Meanwhile, police check the young woman’s details and find her licence is suspended. “Unfortunately for this young lady she will not be driving home from here today,” A/Det Sgt Egan said. Throughout the day, most cars and occupants are cleared without incident. But there were a number picked up for various offences. One woman pulls up in a Commodore. She gets out of the car, gets her young daughter out of the car seat and informs police her daughter is turning one today and they are visiting her dad. Police discover she does not have a driver’s licence and has never had one. Another visitor has her small child in a car seat in the front seat. Another no-no. She will receive a fine in the mail. Almost 70 vehicles and 93 people were checked during the operation. Eight penalty notices were handed out, three briefs of evidence will be compiled and two warrants executed. “We were pretty happy with how the operation went. We had some great outcomes,” A/Det Sgt Egan said.

Images Prison raids 01 Leading Senior Constable Shona O’Connor completes paperwork to have a woman’s licence suspended. 02 A dog searches for contraband. 03 Police conduct checks on people coming in and out of the prison. 04 A  lcohol is confiscated from one vehicle. 05 Corrections staff search a car. Editorial: Janae Houghton Photography: Andrew Henshaw



Graffiti vandals damaging train carriages and property put themselves and the public in danger while costing society millions in cleanup. Victoria Police is working with train operators to get tough on these spray can-wielding criminals.



You are on the way to work in peak hour and your train has stopped between stations. You jump to the conclusion it is a signal fault or maybe one of those copper thieves you have read about. However, chances are it is a graffiti vandal. Victoria Police’s Transit Divisional Response Unit (DRU) Senior Sergeant David Cochrane and his team are targeting the graffiti vandals who are stealing your time and money. “A concerning trend is that graffiti vandals are triggering stop signals causing train drivers to stop in the middle of the line. When this happens they quickly spray paint a carriage,” Sen Sgt Cochrane said. “These vandals are well organised and work in groups. They hide themselves under hooded jumpers, wrap shirts around their faces and conceal cans of spray paint in backpacks. “They prepare their routes and trigger the train signals well in advance because they have to move quickly. “They are putting in all that effort to be recognised and respected by fellow vandals. To them it’s all about kudos. “In reality they are damaging property, causing hundreds of train delays and cancellations and costing Victorian tax payers millions of dollars to clean it off. Not to mention putting themselves, the public and train drivers in life-threatening danger.” Transit DRU officers work undercover to stop graffiti vandalism on the train network. Operation Docile focused on a graffiti crew whose members committed hundreds of offences over 10 years. The six-month investigation was one of the Transit DRU’s greatest successes.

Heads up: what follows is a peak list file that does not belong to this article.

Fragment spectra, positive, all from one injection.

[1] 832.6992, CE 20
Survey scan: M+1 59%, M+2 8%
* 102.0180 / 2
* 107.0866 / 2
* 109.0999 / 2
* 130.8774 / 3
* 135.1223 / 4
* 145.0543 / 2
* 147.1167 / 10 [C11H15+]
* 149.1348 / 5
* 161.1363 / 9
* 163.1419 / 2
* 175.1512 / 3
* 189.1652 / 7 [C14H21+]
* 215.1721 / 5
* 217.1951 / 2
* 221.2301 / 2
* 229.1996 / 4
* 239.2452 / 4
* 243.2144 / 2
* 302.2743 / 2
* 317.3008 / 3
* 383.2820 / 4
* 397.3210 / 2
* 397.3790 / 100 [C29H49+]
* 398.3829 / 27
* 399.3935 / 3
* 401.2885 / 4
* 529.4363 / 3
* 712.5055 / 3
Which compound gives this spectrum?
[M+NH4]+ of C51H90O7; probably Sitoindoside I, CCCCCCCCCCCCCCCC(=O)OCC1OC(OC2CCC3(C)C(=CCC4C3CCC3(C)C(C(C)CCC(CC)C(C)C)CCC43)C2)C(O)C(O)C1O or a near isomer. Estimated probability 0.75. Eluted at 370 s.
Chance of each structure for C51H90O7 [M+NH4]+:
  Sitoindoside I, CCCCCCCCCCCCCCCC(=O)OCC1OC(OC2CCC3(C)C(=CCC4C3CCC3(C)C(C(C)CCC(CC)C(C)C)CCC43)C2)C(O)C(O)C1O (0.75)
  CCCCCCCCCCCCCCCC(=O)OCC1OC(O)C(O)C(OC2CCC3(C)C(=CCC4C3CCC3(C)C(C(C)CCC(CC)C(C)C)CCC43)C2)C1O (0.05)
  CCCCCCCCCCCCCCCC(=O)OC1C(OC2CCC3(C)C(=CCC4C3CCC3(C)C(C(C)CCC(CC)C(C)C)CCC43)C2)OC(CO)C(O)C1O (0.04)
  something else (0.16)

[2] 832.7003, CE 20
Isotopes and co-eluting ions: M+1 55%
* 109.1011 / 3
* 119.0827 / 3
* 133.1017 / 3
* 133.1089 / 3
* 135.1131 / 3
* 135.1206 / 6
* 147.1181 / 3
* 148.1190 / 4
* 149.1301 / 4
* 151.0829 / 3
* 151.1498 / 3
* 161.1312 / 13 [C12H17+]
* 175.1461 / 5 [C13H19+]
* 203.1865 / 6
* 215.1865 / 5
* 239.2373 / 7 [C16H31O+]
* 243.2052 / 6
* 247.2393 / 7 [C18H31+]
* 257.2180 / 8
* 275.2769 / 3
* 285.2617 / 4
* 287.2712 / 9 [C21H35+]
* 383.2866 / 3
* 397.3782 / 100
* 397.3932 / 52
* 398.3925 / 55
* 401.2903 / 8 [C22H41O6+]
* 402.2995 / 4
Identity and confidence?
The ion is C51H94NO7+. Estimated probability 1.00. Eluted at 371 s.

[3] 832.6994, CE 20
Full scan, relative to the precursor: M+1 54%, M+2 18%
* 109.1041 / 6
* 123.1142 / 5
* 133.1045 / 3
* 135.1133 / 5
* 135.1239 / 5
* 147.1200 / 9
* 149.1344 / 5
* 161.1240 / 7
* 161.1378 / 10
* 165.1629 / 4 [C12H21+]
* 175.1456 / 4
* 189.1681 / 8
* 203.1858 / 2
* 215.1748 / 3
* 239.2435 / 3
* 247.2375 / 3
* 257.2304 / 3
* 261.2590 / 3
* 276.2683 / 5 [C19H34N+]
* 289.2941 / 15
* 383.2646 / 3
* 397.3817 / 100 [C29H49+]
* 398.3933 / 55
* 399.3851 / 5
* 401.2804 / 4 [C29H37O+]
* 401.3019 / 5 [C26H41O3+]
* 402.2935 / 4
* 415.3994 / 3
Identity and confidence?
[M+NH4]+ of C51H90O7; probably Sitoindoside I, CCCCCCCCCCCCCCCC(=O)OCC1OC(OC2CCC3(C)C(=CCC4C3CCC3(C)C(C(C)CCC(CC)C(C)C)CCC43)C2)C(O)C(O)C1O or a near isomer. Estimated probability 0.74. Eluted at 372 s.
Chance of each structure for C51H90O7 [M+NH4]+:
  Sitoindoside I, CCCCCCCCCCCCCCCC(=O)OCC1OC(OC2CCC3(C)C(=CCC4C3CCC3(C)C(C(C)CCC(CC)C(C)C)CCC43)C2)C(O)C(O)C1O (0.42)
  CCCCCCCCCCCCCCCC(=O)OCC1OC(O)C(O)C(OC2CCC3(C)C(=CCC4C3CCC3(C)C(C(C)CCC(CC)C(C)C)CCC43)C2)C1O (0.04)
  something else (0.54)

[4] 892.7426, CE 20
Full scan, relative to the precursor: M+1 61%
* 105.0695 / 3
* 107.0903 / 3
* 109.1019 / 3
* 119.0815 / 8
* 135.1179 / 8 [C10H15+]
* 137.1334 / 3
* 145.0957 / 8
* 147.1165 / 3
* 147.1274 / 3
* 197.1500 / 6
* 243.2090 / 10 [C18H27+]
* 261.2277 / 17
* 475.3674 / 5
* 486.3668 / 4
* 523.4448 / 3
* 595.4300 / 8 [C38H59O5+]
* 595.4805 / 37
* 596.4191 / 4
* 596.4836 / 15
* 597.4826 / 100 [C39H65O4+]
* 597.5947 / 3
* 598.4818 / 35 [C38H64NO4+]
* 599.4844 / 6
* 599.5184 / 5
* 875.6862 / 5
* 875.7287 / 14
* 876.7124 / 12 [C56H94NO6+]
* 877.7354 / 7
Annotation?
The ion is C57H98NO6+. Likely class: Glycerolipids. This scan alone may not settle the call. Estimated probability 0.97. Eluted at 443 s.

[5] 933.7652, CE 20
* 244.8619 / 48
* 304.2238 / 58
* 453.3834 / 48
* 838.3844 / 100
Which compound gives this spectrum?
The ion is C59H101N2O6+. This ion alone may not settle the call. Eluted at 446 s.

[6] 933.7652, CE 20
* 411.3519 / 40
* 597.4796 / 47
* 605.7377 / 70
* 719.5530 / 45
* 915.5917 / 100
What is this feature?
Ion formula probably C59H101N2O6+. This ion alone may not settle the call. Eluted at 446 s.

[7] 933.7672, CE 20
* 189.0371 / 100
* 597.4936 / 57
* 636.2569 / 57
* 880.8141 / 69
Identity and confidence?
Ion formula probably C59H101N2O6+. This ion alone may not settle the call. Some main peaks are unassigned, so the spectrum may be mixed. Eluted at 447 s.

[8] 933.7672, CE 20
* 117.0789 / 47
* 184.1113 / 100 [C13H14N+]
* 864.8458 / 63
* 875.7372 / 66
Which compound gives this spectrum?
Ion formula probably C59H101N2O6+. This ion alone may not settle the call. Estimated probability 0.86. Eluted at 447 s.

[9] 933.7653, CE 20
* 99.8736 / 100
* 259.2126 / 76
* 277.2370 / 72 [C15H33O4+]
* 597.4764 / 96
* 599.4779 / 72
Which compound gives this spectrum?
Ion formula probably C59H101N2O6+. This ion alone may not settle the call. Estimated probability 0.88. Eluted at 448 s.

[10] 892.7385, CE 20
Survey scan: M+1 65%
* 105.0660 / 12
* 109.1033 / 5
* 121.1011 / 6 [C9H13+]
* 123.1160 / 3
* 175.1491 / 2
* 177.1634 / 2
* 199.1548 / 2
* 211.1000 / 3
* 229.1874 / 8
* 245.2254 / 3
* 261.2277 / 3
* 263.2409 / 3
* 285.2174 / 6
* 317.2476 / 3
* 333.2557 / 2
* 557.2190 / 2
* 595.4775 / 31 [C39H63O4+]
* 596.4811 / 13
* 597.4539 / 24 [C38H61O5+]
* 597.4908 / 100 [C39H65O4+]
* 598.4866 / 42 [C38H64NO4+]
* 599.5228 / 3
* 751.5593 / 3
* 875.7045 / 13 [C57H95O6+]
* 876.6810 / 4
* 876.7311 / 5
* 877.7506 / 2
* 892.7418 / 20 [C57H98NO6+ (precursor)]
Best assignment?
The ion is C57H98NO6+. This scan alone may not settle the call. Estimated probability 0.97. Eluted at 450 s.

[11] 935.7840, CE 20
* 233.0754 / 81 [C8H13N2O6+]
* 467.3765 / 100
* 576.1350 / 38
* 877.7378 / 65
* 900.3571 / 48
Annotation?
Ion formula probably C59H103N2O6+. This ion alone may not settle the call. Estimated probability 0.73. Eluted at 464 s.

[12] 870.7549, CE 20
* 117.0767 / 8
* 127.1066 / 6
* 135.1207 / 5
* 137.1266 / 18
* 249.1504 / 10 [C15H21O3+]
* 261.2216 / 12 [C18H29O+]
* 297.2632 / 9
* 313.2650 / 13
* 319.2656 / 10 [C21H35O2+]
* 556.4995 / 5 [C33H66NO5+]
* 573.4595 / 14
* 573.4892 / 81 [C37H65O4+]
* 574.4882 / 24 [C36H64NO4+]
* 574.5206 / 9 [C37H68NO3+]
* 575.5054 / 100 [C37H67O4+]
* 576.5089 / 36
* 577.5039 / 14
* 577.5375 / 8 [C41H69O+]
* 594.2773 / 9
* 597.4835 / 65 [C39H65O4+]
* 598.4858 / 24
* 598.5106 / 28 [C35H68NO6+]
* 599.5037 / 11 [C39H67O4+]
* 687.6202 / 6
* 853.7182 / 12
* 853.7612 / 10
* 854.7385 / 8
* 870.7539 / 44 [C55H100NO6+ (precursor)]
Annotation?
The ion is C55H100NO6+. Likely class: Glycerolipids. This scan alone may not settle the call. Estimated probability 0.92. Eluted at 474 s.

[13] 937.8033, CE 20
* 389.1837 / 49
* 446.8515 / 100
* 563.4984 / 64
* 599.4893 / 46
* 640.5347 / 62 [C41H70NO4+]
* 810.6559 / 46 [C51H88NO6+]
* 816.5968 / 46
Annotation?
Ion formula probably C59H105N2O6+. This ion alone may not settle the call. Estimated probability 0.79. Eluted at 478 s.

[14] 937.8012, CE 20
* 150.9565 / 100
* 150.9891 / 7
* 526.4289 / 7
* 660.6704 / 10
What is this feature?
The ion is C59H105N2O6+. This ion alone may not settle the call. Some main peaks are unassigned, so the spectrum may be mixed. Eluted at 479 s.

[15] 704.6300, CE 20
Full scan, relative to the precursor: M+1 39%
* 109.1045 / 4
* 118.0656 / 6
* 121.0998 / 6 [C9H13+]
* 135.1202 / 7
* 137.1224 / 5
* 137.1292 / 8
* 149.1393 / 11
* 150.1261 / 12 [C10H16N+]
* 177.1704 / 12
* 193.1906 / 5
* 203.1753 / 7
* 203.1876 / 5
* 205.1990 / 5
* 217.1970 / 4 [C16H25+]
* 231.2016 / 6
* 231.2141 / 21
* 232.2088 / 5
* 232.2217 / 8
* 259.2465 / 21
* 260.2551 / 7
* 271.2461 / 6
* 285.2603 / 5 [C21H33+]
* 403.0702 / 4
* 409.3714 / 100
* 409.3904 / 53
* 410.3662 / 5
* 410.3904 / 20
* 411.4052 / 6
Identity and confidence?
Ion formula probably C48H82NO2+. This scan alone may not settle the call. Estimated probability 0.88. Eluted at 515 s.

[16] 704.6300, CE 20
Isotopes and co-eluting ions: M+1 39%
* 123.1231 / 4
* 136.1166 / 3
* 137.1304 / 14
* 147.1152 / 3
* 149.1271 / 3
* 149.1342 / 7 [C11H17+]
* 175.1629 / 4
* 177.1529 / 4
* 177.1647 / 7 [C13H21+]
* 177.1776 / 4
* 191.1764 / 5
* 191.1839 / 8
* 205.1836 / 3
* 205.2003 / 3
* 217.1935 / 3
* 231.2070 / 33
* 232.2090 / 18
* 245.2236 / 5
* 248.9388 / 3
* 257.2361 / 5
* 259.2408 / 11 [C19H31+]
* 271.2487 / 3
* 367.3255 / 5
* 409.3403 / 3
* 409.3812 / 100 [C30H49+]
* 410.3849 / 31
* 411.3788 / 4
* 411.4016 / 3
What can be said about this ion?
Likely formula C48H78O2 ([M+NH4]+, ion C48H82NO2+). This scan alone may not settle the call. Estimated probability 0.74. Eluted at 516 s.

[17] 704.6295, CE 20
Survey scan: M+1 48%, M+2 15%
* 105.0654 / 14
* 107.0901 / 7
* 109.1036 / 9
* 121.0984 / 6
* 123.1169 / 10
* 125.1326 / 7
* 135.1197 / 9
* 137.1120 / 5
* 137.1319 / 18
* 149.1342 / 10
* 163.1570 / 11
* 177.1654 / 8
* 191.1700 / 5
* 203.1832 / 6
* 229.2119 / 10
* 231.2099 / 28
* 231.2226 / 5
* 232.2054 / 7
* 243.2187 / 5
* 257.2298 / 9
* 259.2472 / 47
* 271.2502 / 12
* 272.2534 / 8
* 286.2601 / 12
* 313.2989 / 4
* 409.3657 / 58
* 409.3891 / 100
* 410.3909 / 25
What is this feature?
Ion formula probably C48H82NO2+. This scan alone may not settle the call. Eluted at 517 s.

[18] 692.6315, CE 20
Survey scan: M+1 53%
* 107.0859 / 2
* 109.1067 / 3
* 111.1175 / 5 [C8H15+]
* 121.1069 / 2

Below Graffiti fight Constable Stacey Maliko examines the remnants of graffiti vandalism. Editorial: Sara-Jane Hooper Photography: Shane Bell